What’s Your Level Of Interest In HTML 5?


Haven’t heard of it
Not interested 2%
3%
Very interested and following closely
22%

Somewhat interested 35%

38%
Interested

Data: InformationWeek Analytics Web Application Development Survey of 341 business technology professionals
involved with the use or purchase of Web application development platforms and systems, July 2010

in conjunction with Microsoft’s Expression suite. What this tells us is that,


as is the case in many other areas of technology adoption, most busi-
nesses are taking a go-slow approach, sticking with the Web application
technologies that they know and understand while preparing for the
next generation. But we also think that businesses are prepared to move
much more quickly to the cutting edge in Web application develop-
ment than they might in other technology areas.

What To Keep In Mind IN THIS ISSUE


First, now that the browser wars are back and fiercer
than ever, fidelity to Web standards has become a very HP And SAP: Train Wreck? p. 4
big deal. From e-mail to word processing to sales First Horizon’s CIO p. 6
management to HR to business intelligence to analytics Project Management p. 14
and reporting, you name it, you can generally find a Three Ways To Staff p. 34
highly capable Web-based option. But any business that Table Of Contents p. 2
takes this full-on Web application approach must ensure

informationweek.com Oct. 18, 2010 31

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<< Previous

[[WEB APP DEVELOPMENT ]

Standards Matter
When looking at Web application development systems, how important is standards support?

Not important
3%

Somewhat important 32%

65% Very important

Data: InformationWeek Analytics Web Application Development Survey of 341 business technology professionals
involved with the use or purchase of Web application development platforms and systems, July 2010

their applications adhere to standards. Among our survey respon-


dents, the most desired feature, by far, in a Web application develop-
ment system is that applications work on multiple browsers. For a long
time, this preference worked in the favor of vendors of rich Internet
applications. If you needed a rich, desktop-like Web application to
work across systems and browsers, your best bet was to build it in
something like Flash, which has high penetration among Web users.
But the growth of standards-based options like HTML 5 and Ajax has
made it possible to, if not write once and run everywhere, at least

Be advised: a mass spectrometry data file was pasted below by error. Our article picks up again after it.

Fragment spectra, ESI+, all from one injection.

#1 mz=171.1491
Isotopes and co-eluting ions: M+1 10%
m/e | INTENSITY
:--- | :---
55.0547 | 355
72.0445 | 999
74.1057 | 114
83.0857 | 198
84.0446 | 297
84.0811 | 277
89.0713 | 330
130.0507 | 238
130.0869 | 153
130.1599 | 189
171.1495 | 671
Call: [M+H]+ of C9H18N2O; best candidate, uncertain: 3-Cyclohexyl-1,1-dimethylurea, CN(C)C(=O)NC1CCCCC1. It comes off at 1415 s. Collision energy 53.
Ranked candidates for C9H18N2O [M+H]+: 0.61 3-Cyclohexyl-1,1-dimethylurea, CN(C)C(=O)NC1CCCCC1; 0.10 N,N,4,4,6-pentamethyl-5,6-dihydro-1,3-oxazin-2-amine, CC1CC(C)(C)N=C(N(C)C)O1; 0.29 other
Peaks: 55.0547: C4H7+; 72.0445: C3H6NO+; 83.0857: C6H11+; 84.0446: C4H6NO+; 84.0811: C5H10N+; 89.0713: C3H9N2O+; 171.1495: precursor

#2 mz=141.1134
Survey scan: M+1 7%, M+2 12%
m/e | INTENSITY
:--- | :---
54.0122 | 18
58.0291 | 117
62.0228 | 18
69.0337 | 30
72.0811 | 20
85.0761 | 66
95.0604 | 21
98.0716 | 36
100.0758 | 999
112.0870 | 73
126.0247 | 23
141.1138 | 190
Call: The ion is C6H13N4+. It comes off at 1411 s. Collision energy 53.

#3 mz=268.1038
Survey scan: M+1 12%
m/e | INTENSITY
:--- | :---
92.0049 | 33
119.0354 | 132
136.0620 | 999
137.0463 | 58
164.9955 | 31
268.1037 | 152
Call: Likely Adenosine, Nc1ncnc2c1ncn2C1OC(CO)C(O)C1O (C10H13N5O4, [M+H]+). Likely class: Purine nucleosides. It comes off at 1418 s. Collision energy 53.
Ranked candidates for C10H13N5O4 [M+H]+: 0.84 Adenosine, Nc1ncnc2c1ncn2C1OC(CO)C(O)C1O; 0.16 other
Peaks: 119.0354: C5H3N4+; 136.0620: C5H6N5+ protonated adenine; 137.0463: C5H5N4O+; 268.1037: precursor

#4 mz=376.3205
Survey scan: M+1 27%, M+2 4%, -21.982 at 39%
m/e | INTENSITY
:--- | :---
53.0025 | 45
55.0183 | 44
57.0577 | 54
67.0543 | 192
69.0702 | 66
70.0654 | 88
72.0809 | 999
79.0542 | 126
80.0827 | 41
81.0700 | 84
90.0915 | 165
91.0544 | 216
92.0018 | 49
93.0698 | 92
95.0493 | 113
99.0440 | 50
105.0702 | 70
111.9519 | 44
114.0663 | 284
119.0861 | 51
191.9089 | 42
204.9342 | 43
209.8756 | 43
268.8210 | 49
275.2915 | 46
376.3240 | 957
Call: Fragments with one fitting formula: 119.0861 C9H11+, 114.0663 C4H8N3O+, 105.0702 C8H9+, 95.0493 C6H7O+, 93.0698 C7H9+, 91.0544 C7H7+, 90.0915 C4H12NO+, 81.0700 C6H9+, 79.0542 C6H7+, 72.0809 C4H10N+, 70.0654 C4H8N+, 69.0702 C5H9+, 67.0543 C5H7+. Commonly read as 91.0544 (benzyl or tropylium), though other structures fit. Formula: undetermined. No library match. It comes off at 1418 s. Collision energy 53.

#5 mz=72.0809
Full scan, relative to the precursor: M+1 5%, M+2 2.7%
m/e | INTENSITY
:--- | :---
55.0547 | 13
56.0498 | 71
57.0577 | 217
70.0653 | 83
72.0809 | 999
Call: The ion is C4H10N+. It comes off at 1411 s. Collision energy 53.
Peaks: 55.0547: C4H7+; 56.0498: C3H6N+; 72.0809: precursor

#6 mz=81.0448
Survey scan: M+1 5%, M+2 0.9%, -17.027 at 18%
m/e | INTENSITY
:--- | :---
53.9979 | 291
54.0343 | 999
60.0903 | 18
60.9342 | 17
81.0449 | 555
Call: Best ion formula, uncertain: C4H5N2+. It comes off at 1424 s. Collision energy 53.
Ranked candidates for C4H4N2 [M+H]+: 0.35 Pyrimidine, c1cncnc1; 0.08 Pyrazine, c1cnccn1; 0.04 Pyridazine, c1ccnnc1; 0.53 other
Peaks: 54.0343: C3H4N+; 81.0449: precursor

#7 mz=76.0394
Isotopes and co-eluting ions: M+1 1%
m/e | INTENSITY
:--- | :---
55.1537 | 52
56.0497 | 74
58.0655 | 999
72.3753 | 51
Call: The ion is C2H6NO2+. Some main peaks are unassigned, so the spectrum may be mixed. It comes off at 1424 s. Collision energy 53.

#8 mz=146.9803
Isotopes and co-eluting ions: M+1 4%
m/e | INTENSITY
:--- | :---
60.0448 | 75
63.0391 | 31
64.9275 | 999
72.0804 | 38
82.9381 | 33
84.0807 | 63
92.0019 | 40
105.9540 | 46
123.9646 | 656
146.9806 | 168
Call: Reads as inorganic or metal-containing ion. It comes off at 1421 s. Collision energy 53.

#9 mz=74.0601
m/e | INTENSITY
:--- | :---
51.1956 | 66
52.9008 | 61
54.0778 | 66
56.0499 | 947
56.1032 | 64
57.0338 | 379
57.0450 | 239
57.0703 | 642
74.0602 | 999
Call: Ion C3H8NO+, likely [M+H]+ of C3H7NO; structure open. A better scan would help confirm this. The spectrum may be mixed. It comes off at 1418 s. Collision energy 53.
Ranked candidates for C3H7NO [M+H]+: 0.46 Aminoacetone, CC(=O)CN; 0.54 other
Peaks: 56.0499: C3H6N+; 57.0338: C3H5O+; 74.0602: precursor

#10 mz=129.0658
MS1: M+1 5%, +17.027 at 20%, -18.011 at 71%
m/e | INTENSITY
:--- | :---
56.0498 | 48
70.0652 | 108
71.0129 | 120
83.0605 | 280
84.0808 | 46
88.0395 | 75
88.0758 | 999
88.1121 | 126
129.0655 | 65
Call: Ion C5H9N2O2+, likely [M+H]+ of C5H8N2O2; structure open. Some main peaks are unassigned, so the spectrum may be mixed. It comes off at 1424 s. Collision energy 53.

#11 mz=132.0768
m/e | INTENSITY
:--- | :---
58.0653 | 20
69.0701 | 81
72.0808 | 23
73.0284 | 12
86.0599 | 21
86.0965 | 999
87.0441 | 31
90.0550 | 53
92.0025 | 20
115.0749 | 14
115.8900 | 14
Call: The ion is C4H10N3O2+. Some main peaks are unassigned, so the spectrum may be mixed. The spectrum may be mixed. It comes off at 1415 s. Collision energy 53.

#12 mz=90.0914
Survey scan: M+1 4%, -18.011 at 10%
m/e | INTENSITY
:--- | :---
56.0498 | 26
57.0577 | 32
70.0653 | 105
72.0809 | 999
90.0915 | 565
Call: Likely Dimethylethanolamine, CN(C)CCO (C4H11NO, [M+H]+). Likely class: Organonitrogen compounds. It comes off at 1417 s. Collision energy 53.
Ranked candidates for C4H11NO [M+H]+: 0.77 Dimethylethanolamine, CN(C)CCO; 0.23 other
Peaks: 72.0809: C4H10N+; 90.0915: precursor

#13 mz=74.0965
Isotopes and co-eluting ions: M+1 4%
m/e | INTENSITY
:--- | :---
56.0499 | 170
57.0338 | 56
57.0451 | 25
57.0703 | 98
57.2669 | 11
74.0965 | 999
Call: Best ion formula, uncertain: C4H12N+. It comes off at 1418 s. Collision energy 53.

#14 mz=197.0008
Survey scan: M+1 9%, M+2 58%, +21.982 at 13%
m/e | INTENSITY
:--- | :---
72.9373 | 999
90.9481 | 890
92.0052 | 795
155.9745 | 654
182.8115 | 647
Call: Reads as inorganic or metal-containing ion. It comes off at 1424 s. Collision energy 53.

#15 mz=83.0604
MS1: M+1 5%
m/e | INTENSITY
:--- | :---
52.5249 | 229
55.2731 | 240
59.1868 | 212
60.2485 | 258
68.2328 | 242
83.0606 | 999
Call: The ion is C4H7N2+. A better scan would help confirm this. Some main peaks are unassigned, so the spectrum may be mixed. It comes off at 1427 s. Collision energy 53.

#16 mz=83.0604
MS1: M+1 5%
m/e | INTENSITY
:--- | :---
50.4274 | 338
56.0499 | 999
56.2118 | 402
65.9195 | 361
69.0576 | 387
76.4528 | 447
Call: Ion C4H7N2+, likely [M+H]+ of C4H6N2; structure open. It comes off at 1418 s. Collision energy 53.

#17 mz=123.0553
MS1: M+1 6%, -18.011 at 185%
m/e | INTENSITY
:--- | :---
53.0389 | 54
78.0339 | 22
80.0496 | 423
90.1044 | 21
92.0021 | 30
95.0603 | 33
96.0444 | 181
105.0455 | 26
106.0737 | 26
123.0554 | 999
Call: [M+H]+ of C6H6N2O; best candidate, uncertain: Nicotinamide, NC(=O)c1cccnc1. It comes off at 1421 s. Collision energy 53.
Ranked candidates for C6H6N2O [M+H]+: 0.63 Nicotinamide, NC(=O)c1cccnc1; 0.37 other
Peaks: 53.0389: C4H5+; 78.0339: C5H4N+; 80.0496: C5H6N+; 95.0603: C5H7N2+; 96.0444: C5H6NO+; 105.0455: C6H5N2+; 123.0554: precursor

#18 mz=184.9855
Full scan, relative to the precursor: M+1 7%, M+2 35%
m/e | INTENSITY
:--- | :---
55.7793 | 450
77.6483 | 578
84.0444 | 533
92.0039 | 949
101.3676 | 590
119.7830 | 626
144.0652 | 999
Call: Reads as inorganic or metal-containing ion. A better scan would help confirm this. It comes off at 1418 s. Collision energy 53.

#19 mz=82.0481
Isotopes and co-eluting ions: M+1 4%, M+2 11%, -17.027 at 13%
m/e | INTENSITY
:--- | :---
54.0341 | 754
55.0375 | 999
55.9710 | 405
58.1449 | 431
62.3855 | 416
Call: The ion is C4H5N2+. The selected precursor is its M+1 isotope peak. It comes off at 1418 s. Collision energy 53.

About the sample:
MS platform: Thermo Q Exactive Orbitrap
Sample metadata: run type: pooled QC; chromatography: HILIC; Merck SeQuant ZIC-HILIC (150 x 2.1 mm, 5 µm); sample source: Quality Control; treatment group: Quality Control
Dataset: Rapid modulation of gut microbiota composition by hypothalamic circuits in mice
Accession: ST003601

come close.
Second, many tasks still either require a desktop OS or work better there.
Even most of the open Web proponents agree on this—a major feature
of HTML 5 and RIAs is the ability to run a Web application as a full desktop
app separate from the browser. Another argument against the Web as
über OS is the mobile environment. At least for now, the trend on mobile
devices is away from a browser-, and even a Web-centric, model.

32 Oct. 18, 2010 informationweek.com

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Near term, all sides will co-exist. We’ll see some examples of fully Web-
based operating systems like Google’s Chrome OS, but for the most
part, businesses will rely on a mix of Web and desktop applications. In
many cases, the lines will blur, with desktop applications that often ac-
cess the Web and browser-based applications that can tie more directly
to system-based data and resources.
Finally, security is a major concern. And, as is typical with new tech-
nologies, it’s not usually the first thing people are talking about. The
reach of many of these new technologies goes well beyond that of con-
ventional Web applications—as if that amount of reach wasn’t danger-
ous enough. With older Web apps, developers and users had to be con-
cerned about where an application touched sensitive data on the Web
and if the underlying platform (browser, runtime, operating system) was
susceptible to bugs or attacks through bad code. But new technologies
like HTML 5 and the latest RIAs go beyond this. They can actually reach
right into a user’s system and store and access data. So far, most of the
players seem to be going in the right direction in terms of making sure
these technologies stay sandboxed so they can’t affect other areas, but
everyone will need to stay vigilant.
Still, there’s a lot to be excited about for the future of Web applica-
tions—whole new areas of opportunity and growth could open up. In
conjunction with the emergence of underlying technologies such as
the semantic Web, next-generation Web applications will be able to sift
through data and information as if the entire Web were a structured
database. And innovative developers will be able to create new types
of applications that combine the best features of desktop and Web.